Transport is often looked upon as progress incarnate; an undiluted positive impact upon civilisation and the greatest method invented for exploiting the unlimited possibilities this planet presents. So, I decided to confound this meme and implore people to wake up from their concrete and bitumen bound reveries. In Galliano's The Plot Thickens, they create cool grooves to their conscientious lyrics and themes. The song Twyford Down is about the M3 road extension through the chalk hills and countryside, from London to the south-west coast. In pursuit of more efficient ways of getting people to holiday homes and consumer goods to shops from ports - it seems perfectly reasonable to bulldoze sites of natural beauty and historical significance (ancient woods and burial sites). It makes good economic sense. There will never be an end to building more roads, just so that more cars and trucks can be built to put upon them. This protest song is a lament to the unrecoverable; to the warped logic of getting us all from A to B quicker, by going backwards.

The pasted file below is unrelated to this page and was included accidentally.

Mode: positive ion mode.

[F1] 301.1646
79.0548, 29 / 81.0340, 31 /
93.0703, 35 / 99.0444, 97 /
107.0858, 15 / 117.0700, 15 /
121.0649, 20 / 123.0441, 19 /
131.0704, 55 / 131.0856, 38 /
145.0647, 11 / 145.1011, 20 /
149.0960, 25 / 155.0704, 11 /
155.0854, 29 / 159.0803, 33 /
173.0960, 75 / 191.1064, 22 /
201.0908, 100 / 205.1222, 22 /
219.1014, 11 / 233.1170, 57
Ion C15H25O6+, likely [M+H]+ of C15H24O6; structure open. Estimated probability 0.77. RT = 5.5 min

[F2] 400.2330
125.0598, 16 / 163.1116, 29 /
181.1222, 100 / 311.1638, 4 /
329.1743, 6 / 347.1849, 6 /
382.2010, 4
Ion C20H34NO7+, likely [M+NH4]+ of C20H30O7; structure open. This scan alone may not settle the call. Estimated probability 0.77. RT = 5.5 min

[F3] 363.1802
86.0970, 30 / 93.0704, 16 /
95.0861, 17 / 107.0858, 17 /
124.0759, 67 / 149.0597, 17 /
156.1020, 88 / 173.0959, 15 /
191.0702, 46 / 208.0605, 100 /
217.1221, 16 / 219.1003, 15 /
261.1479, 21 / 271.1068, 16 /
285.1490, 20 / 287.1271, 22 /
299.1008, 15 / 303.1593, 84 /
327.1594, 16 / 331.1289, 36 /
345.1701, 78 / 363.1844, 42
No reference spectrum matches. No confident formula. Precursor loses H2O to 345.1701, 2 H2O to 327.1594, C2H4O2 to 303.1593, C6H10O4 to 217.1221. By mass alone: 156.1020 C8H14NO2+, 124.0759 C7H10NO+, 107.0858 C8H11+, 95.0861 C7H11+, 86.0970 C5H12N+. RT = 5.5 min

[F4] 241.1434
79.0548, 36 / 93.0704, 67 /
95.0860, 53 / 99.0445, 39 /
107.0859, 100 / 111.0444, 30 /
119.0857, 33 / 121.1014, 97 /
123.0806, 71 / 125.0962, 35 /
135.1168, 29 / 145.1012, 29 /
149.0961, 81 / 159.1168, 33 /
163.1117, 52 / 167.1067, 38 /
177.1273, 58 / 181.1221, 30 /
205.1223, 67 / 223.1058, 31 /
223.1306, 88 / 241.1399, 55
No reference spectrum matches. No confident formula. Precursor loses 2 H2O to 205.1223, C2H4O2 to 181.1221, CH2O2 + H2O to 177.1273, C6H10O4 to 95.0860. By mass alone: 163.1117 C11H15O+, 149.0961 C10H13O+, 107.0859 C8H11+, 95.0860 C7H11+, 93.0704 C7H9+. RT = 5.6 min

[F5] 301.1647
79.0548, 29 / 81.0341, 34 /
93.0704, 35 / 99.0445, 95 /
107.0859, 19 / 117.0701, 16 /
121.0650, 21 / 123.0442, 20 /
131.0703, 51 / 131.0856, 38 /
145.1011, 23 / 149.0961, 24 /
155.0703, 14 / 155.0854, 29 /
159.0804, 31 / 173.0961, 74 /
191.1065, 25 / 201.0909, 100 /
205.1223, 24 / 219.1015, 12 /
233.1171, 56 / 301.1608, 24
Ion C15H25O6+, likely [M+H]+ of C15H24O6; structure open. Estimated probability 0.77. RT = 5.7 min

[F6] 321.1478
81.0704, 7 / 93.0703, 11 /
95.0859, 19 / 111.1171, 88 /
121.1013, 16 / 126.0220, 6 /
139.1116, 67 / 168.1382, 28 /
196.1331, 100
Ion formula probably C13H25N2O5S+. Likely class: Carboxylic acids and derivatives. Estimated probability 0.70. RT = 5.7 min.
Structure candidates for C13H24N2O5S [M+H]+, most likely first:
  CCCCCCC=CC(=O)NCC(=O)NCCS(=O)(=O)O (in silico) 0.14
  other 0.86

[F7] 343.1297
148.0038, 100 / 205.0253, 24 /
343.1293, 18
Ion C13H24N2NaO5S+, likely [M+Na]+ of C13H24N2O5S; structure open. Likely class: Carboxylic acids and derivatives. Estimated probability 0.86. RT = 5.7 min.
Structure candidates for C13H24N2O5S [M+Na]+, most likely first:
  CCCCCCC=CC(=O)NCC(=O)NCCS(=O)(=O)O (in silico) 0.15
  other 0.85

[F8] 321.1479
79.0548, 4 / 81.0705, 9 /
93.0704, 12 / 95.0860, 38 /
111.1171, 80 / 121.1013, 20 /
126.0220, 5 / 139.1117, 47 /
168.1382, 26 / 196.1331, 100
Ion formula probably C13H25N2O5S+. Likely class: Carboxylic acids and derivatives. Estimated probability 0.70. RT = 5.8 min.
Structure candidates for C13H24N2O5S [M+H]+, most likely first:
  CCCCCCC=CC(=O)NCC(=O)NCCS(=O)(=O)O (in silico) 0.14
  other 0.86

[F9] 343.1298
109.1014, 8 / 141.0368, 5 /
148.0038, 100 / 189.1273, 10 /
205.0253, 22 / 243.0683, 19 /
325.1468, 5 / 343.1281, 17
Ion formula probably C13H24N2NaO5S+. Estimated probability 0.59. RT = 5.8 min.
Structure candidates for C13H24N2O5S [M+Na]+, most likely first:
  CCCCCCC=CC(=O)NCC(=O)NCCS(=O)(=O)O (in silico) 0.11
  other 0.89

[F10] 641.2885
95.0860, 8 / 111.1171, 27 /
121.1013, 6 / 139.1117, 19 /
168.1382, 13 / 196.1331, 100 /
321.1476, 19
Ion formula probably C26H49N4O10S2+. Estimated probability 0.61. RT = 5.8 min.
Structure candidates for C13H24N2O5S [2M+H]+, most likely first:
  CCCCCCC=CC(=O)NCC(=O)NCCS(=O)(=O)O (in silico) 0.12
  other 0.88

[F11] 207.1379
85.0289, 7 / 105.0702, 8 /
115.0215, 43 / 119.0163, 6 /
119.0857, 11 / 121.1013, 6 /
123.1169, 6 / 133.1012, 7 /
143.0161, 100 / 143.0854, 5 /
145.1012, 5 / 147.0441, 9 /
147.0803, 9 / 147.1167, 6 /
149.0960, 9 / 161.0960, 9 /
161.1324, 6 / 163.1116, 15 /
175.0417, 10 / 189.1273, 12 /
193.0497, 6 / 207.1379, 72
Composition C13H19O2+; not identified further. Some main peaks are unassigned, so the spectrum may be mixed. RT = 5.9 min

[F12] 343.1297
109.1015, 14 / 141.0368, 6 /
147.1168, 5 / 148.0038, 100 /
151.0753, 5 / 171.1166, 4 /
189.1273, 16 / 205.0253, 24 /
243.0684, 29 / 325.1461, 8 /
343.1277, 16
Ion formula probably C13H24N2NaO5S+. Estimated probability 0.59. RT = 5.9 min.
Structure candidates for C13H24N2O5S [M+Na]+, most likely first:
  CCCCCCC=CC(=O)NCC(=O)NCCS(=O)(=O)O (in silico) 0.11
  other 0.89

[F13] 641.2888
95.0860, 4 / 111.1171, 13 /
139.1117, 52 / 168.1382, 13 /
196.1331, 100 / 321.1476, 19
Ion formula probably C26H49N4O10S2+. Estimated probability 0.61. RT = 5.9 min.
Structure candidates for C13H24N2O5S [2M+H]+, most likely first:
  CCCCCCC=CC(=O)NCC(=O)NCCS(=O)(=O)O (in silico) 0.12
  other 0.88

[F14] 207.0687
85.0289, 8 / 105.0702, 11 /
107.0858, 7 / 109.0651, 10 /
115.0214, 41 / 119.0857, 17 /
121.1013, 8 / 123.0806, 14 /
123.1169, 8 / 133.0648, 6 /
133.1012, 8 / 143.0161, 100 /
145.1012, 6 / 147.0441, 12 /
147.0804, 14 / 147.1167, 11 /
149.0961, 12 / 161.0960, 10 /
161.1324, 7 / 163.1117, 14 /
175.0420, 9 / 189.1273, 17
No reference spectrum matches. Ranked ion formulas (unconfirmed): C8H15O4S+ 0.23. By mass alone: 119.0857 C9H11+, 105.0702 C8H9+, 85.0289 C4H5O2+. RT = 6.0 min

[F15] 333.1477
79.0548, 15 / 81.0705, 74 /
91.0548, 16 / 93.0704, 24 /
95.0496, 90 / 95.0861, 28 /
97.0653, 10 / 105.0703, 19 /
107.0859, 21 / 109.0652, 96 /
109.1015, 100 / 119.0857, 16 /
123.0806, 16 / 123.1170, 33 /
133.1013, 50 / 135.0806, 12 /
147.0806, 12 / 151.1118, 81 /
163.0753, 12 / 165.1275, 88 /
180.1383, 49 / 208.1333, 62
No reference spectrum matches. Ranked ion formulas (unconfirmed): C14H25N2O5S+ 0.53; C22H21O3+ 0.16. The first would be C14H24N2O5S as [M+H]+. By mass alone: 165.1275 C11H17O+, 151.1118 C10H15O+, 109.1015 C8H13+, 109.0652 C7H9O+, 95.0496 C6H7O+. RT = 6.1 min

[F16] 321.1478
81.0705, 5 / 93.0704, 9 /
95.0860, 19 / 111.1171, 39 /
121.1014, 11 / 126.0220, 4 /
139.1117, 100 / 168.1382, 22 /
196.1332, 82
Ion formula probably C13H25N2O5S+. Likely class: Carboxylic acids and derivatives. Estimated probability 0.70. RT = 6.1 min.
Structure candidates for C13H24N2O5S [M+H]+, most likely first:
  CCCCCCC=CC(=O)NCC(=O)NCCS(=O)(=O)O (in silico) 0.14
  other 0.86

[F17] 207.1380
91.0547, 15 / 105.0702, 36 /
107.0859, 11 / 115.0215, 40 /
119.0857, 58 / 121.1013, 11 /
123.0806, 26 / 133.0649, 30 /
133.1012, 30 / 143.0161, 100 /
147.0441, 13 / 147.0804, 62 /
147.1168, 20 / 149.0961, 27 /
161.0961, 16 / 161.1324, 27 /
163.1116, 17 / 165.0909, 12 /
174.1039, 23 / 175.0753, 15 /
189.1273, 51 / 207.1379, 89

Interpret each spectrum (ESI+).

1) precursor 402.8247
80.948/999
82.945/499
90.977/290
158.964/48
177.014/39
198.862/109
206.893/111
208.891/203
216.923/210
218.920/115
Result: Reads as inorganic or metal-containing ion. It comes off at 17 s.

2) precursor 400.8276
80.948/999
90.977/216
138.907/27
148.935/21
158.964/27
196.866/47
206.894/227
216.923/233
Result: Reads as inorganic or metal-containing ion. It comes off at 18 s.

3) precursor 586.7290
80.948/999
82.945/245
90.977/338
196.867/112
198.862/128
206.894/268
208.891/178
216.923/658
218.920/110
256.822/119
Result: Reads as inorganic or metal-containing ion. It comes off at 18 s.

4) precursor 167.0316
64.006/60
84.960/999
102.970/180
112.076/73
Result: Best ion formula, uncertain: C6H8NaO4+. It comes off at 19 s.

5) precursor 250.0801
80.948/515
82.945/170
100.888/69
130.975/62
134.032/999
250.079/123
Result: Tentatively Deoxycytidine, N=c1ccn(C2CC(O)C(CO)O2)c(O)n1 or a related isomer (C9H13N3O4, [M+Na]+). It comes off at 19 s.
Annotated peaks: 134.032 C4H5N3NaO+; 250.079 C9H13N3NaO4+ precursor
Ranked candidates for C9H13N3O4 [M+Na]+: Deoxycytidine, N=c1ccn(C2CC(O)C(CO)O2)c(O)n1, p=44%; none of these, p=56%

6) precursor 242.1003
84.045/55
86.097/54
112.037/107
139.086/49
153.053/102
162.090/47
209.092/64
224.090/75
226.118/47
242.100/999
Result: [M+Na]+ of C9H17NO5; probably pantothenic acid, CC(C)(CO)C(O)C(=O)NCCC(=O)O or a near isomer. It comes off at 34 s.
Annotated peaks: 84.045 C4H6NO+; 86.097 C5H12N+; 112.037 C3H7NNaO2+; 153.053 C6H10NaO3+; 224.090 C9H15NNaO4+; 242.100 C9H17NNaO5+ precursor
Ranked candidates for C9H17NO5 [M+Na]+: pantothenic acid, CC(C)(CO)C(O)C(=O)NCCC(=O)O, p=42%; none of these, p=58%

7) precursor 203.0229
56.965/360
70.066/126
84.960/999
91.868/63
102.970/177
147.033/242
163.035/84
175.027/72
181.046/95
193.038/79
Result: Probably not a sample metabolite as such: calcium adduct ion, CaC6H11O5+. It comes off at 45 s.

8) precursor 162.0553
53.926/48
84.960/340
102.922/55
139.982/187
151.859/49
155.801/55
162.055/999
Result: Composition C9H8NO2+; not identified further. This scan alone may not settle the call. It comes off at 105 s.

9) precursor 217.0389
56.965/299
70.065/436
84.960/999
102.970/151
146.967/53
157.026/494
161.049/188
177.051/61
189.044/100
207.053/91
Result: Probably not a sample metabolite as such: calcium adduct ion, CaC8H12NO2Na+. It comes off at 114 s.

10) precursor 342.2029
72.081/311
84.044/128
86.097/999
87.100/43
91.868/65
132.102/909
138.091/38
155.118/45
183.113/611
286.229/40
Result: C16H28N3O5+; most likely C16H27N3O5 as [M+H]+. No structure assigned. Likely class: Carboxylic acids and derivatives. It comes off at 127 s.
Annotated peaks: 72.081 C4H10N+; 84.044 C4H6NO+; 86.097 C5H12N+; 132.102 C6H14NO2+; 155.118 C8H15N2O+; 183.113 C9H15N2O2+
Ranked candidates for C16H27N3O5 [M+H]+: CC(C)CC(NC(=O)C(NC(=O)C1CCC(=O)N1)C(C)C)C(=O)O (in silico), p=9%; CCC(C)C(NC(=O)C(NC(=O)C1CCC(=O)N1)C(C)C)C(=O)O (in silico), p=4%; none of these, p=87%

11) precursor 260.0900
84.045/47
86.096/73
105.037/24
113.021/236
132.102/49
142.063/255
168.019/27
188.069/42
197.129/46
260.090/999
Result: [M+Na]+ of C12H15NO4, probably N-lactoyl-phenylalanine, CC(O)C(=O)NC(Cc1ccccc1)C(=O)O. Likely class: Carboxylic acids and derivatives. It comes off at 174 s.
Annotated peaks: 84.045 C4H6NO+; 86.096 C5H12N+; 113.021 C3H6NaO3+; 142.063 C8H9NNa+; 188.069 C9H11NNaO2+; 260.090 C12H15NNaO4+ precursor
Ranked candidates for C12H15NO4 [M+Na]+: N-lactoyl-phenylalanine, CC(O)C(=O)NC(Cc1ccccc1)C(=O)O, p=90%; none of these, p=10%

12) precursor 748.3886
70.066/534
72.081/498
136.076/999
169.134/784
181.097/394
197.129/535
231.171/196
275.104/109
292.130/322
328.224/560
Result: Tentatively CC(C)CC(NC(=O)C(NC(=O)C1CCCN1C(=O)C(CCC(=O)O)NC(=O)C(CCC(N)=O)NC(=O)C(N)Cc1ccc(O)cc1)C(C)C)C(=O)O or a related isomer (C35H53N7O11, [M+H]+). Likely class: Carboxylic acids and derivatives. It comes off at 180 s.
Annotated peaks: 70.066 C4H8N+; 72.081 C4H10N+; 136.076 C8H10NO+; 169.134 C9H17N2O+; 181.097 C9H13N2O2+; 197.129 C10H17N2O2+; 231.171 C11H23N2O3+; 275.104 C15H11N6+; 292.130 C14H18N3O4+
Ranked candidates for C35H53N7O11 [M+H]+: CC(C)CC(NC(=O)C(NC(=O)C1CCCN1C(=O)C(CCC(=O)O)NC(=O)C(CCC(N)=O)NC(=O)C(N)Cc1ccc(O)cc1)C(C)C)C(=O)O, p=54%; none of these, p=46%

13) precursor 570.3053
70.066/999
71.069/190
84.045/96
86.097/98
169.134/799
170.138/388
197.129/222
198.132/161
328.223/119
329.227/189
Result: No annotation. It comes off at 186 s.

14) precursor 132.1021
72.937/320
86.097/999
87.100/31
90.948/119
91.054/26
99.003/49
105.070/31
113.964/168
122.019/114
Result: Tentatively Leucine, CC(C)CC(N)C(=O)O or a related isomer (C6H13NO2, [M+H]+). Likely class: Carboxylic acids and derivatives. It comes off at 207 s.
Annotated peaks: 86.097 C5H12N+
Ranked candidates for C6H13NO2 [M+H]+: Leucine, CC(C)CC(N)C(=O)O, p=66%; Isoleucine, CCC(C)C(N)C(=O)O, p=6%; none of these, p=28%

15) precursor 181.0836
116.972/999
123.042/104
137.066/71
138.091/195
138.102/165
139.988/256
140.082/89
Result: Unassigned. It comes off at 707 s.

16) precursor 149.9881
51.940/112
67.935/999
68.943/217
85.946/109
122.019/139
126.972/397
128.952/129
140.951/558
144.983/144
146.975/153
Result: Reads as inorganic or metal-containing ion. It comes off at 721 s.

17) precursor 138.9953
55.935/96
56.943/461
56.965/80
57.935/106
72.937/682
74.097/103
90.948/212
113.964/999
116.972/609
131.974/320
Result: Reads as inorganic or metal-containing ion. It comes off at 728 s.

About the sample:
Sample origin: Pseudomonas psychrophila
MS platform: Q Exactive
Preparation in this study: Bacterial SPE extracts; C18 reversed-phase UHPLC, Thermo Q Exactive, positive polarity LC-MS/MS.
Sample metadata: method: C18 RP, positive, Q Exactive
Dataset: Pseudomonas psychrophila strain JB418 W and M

TIM


Music and cars is a classic combination. I love driving along the desert road a little too fast, singing along to some of my old favourites. Such as this song, about surviving a major crash on the highway. A perfect topic for a carefree highway singalong. Radiohead - Airbag





Music and travel through the cosmos is also a classic combination. Among the vast selection of songs about interstellar transport, literal and figurative, I chose one of the very finest. It puts the spirit in instant motion, even as the body is still.
Mahavishnu Orchestra - Celestial Terrestrial Commuters



JAKE